The findings of this study advance our understanding of how and why consumers purchase paid smartphone apps by identifying the important factors in consumers’ intention to buy. The study’s implications are important not only to app developers but also to app merchants seeking better marketing strategies. Our findings indicate that perceived usefulness of paid apps is vitally important. Smartphone app developers should thus pay more attention to the quality and value of their products. Another result of this study shows that self-efficacy has a significantly positive effect on users’ attitude toward paid apps, suggesting that app developers should focus on ease of use issues. The results of this study also confirm the importance of peer influence in users’ attitude toward paid apps; app merchants should make effective use of word-of-mouth communications through social media such as social networking sites, online discussion forums, and blogs when promoting newly launched paid apps.
This study develops a model that determines consumers’ attitude toward and intention to purchase paid smartphone apps in terms of three aspects: paid app characteristics, personal characteristics, and social characteristics. The results imply that perceived usefulness, self-efficacy, and peer influence are the dominant determinants of users’ attitude and, in turn, positively influence intention to purchase. Despite its theoretical and practical implications, this study also has limitations. First, it has limited generalizability, as its sample comprises undergraduates from a single Korean university; the findings should thus be interpreted cautiously, and future studies should incorporate different combinations of respondents. Second, this study did not consider the differences among types of paid smartphone apps, of which there are many (e.g., finance, game, education, social networking). Different apps have different characteristics. Hence, future research should examine whether the type of paid apps affects the findings.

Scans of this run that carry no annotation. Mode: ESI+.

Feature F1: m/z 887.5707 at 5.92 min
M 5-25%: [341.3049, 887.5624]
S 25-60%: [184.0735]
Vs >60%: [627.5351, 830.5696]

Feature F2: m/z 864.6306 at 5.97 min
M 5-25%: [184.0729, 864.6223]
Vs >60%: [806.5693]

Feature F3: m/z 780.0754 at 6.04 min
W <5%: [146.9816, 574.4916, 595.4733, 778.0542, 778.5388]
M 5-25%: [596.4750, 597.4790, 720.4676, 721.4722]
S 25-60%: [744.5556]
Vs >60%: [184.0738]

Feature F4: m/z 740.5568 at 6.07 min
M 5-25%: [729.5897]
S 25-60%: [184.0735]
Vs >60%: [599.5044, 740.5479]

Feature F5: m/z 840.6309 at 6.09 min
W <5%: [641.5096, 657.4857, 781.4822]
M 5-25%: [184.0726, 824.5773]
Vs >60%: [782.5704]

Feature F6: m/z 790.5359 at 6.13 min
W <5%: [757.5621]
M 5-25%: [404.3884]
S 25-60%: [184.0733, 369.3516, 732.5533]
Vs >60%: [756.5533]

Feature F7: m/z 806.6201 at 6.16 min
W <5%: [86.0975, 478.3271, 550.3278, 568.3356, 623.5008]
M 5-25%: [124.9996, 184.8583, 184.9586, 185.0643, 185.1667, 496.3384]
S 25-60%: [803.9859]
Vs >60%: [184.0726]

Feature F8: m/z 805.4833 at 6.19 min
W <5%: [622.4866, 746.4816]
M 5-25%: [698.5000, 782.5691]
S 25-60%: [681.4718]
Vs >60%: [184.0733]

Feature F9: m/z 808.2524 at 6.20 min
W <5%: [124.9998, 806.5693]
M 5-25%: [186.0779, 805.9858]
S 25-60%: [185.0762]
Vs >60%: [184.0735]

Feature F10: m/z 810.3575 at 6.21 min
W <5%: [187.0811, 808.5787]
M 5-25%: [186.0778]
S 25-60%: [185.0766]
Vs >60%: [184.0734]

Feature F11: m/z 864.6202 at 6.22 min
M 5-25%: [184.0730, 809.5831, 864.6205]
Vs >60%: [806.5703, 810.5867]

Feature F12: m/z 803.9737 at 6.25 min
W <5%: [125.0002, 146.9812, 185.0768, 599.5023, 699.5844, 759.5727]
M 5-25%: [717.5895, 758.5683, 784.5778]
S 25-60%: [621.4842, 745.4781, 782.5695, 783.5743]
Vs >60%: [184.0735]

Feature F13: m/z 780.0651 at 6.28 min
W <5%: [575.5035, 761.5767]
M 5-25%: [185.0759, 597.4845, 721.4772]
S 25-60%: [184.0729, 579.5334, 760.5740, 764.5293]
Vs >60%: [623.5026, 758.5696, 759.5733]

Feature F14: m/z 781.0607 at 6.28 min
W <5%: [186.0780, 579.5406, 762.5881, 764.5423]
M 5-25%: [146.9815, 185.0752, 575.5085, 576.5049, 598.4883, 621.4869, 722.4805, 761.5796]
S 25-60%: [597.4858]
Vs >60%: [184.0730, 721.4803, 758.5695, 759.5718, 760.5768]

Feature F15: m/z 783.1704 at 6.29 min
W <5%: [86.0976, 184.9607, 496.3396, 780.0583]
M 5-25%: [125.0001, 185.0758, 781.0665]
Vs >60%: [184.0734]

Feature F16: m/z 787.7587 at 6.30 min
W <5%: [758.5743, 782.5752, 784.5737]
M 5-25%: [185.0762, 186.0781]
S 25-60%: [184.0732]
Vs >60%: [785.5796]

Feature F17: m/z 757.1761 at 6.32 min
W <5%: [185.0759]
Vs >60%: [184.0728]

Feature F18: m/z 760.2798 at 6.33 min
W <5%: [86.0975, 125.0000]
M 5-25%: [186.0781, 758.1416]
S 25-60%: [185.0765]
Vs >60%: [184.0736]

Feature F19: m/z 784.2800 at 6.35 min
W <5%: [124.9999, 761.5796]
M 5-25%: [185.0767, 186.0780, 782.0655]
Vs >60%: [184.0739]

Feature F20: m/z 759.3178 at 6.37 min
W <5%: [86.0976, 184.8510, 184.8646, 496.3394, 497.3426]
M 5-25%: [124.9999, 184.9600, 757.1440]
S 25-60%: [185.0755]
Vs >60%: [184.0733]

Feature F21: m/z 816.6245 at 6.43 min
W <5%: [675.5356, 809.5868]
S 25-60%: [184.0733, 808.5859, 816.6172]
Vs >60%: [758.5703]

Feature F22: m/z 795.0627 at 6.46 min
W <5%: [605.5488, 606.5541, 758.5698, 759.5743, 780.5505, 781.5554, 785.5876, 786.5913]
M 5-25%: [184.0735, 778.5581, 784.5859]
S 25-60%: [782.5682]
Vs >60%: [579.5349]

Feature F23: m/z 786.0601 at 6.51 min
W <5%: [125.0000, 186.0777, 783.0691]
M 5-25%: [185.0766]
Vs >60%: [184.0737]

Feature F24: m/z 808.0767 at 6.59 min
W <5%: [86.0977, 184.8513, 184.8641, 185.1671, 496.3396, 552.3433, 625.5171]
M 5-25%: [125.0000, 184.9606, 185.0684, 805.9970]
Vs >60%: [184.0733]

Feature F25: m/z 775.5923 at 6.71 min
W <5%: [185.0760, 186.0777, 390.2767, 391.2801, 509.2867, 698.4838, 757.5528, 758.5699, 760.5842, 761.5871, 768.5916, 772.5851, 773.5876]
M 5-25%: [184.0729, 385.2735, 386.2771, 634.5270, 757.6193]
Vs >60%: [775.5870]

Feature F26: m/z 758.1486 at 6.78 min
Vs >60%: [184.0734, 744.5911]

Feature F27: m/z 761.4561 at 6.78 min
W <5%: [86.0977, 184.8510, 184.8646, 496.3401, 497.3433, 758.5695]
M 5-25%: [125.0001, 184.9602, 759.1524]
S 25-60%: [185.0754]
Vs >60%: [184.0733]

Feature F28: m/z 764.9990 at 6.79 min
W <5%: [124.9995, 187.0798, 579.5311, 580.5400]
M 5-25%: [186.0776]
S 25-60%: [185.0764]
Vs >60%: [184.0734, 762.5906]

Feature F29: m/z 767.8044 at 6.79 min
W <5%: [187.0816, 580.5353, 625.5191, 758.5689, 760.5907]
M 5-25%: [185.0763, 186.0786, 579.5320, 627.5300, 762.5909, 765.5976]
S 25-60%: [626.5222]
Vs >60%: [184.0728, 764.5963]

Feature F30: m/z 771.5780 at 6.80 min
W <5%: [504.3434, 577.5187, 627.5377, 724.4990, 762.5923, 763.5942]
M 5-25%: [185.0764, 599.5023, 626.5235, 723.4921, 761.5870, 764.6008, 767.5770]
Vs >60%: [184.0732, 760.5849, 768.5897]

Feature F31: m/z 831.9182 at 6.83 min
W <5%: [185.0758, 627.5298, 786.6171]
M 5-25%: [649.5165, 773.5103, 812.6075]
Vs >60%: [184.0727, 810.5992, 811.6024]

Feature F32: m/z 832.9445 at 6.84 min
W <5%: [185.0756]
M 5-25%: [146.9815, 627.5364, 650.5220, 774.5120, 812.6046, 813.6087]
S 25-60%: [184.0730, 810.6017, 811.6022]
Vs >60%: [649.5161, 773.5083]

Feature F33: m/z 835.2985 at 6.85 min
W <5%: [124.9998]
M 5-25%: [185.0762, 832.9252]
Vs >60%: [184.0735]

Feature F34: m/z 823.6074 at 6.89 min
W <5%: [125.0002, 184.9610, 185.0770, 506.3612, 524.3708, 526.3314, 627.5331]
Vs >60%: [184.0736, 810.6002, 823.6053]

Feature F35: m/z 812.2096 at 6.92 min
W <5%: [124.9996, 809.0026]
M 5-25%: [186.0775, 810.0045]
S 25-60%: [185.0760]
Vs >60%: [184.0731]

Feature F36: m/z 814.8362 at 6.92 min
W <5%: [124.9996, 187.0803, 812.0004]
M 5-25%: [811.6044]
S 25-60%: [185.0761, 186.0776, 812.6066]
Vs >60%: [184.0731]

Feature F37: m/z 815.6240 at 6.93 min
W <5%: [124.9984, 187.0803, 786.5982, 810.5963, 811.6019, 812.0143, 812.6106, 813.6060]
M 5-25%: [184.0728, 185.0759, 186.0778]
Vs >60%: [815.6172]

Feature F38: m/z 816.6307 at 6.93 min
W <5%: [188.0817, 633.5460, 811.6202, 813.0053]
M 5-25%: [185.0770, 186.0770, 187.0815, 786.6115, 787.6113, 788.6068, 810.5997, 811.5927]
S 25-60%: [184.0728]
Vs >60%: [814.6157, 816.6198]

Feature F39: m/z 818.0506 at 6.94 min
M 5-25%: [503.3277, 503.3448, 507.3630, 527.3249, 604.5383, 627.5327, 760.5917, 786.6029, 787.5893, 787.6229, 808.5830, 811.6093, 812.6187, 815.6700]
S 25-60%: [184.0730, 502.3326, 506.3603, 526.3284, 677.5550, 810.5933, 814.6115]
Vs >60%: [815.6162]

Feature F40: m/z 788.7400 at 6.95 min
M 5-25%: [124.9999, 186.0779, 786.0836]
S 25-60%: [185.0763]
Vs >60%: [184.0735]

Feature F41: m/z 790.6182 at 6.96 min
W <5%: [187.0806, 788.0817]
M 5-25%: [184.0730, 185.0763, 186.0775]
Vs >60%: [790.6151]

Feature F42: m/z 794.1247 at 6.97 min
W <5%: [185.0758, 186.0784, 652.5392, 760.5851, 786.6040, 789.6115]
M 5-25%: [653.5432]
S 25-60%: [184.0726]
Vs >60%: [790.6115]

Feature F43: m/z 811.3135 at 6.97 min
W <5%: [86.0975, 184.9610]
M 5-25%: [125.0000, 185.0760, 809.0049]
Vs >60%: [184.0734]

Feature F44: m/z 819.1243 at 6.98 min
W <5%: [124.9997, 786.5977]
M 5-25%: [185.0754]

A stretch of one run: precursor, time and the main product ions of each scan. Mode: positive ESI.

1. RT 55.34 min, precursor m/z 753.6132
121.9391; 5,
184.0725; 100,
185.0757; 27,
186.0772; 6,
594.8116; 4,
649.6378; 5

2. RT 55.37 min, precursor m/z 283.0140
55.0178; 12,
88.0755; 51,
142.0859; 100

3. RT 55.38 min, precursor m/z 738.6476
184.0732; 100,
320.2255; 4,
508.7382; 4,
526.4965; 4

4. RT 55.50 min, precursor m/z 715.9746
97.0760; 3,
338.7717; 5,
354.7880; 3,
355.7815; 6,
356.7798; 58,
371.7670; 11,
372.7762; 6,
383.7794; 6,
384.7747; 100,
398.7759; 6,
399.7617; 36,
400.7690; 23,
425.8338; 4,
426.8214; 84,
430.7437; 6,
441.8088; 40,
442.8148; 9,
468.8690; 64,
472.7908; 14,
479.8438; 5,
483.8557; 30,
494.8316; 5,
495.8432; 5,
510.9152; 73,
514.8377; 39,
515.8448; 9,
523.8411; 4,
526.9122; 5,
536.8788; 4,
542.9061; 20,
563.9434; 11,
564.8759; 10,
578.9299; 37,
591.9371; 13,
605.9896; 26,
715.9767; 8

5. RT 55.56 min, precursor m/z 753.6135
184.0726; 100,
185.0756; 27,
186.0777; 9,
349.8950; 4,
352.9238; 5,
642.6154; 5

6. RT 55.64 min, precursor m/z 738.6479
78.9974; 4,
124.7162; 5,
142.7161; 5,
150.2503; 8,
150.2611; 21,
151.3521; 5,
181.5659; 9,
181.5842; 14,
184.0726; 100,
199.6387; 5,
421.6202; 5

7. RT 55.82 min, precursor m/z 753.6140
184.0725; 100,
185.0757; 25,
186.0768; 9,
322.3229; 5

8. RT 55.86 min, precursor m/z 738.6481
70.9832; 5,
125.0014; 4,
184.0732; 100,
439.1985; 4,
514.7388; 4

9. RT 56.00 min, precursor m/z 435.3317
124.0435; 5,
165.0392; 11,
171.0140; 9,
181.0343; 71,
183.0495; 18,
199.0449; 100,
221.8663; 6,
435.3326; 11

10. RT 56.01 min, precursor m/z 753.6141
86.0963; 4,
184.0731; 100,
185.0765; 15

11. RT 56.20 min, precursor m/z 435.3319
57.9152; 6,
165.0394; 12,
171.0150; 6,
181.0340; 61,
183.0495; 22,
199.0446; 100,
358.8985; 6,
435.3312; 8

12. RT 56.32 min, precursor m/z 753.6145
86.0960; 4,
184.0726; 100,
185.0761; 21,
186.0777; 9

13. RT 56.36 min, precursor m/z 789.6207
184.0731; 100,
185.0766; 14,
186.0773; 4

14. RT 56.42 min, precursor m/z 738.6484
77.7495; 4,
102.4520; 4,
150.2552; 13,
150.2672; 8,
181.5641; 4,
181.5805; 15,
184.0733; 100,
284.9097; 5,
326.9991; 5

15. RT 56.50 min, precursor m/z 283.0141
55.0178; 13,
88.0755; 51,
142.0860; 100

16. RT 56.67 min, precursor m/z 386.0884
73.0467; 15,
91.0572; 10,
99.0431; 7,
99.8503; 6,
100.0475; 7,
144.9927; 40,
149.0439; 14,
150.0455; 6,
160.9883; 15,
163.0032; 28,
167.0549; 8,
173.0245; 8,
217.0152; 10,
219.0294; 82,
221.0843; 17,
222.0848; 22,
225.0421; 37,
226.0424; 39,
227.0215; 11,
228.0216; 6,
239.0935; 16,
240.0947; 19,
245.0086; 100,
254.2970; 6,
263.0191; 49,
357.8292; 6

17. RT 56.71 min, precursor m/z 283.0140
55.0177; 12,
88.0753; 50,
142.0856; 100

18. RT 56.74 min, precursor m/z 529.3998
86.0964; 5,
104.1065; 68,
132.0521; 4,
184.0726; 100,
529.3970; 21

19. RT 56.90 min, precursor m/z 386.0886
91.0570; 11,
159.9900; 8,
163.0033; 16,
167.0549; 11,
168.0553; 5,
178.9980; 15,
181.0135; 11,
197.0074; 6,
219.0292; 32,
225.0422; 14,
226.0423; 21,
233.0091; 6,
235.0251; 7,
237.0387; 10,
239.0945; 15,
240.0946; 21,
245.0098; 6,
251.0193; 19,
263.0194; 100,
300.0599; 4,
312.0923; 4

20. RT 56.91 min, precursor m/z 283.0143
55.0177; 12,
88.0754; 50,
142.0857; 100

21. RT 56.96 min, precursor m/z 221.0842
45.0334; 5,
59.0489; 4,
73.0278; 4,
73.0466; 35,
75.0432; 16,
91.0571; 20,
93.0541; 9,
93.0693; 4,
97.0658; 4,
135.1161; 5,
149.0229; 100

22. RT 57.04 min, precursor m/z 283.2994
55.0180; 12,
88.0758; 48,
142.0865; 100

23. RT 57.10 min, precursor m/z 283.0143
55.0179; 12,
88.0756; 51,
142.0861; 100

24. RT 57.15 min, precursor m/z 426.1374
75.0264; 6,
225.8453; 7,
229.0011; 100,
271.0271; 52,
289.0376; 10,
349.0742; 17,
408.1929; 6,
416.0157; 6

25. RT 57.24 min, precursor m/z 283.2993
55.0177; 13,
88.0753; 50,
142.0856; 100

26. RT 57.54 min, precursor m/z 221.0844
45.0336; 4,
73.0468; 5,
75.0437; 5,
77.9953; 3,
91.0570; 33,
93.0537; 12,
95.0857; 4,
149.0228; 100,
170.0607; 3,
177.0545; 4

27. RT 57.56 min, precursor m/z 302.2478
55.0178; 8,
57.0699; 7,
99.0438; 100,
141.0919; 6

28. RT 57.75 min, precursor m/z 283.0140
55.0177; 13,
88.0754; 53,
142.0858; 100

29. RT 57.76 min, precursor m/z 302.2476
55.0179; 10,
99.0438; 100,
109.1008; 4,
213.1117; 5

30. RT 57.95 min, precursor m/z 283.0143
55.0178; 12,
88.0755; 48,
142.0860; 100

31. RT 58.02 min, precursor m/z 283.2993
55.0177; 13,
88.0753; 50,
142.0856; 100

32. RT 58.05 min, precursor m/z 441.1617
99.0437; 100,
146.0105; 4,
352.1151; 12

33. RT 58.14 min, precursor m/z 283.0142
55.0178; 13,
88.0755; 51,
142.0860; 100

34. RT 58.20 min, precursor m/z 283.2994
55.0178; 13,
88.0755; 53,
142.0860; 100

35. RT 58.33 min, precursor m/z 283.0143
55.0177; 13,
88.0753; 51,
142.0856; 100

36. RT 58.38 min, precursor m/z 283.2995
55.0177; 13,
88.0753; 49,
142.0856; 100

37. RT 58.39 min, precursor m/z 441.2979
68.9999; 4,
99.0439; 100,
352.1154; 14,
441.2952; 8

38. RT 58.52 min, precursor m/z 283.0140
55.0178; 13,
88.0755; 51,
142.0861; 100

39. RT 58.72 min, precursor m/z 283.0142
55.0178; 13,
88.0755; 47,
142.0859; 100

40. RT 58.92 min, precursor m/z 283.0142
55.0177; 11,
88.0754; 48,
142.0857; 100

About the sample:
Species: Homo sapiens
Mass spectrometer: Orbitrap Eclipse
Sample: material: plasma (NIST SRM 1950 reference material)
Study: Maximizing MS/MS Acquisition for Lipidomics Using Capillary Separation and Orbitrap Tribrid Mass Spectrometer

This work was supported by the Ajou University research fund.


Appendix 1. Measurement items NOTICE: Please think about a smartphone paid application that you are considering purchasing while answering the following questions.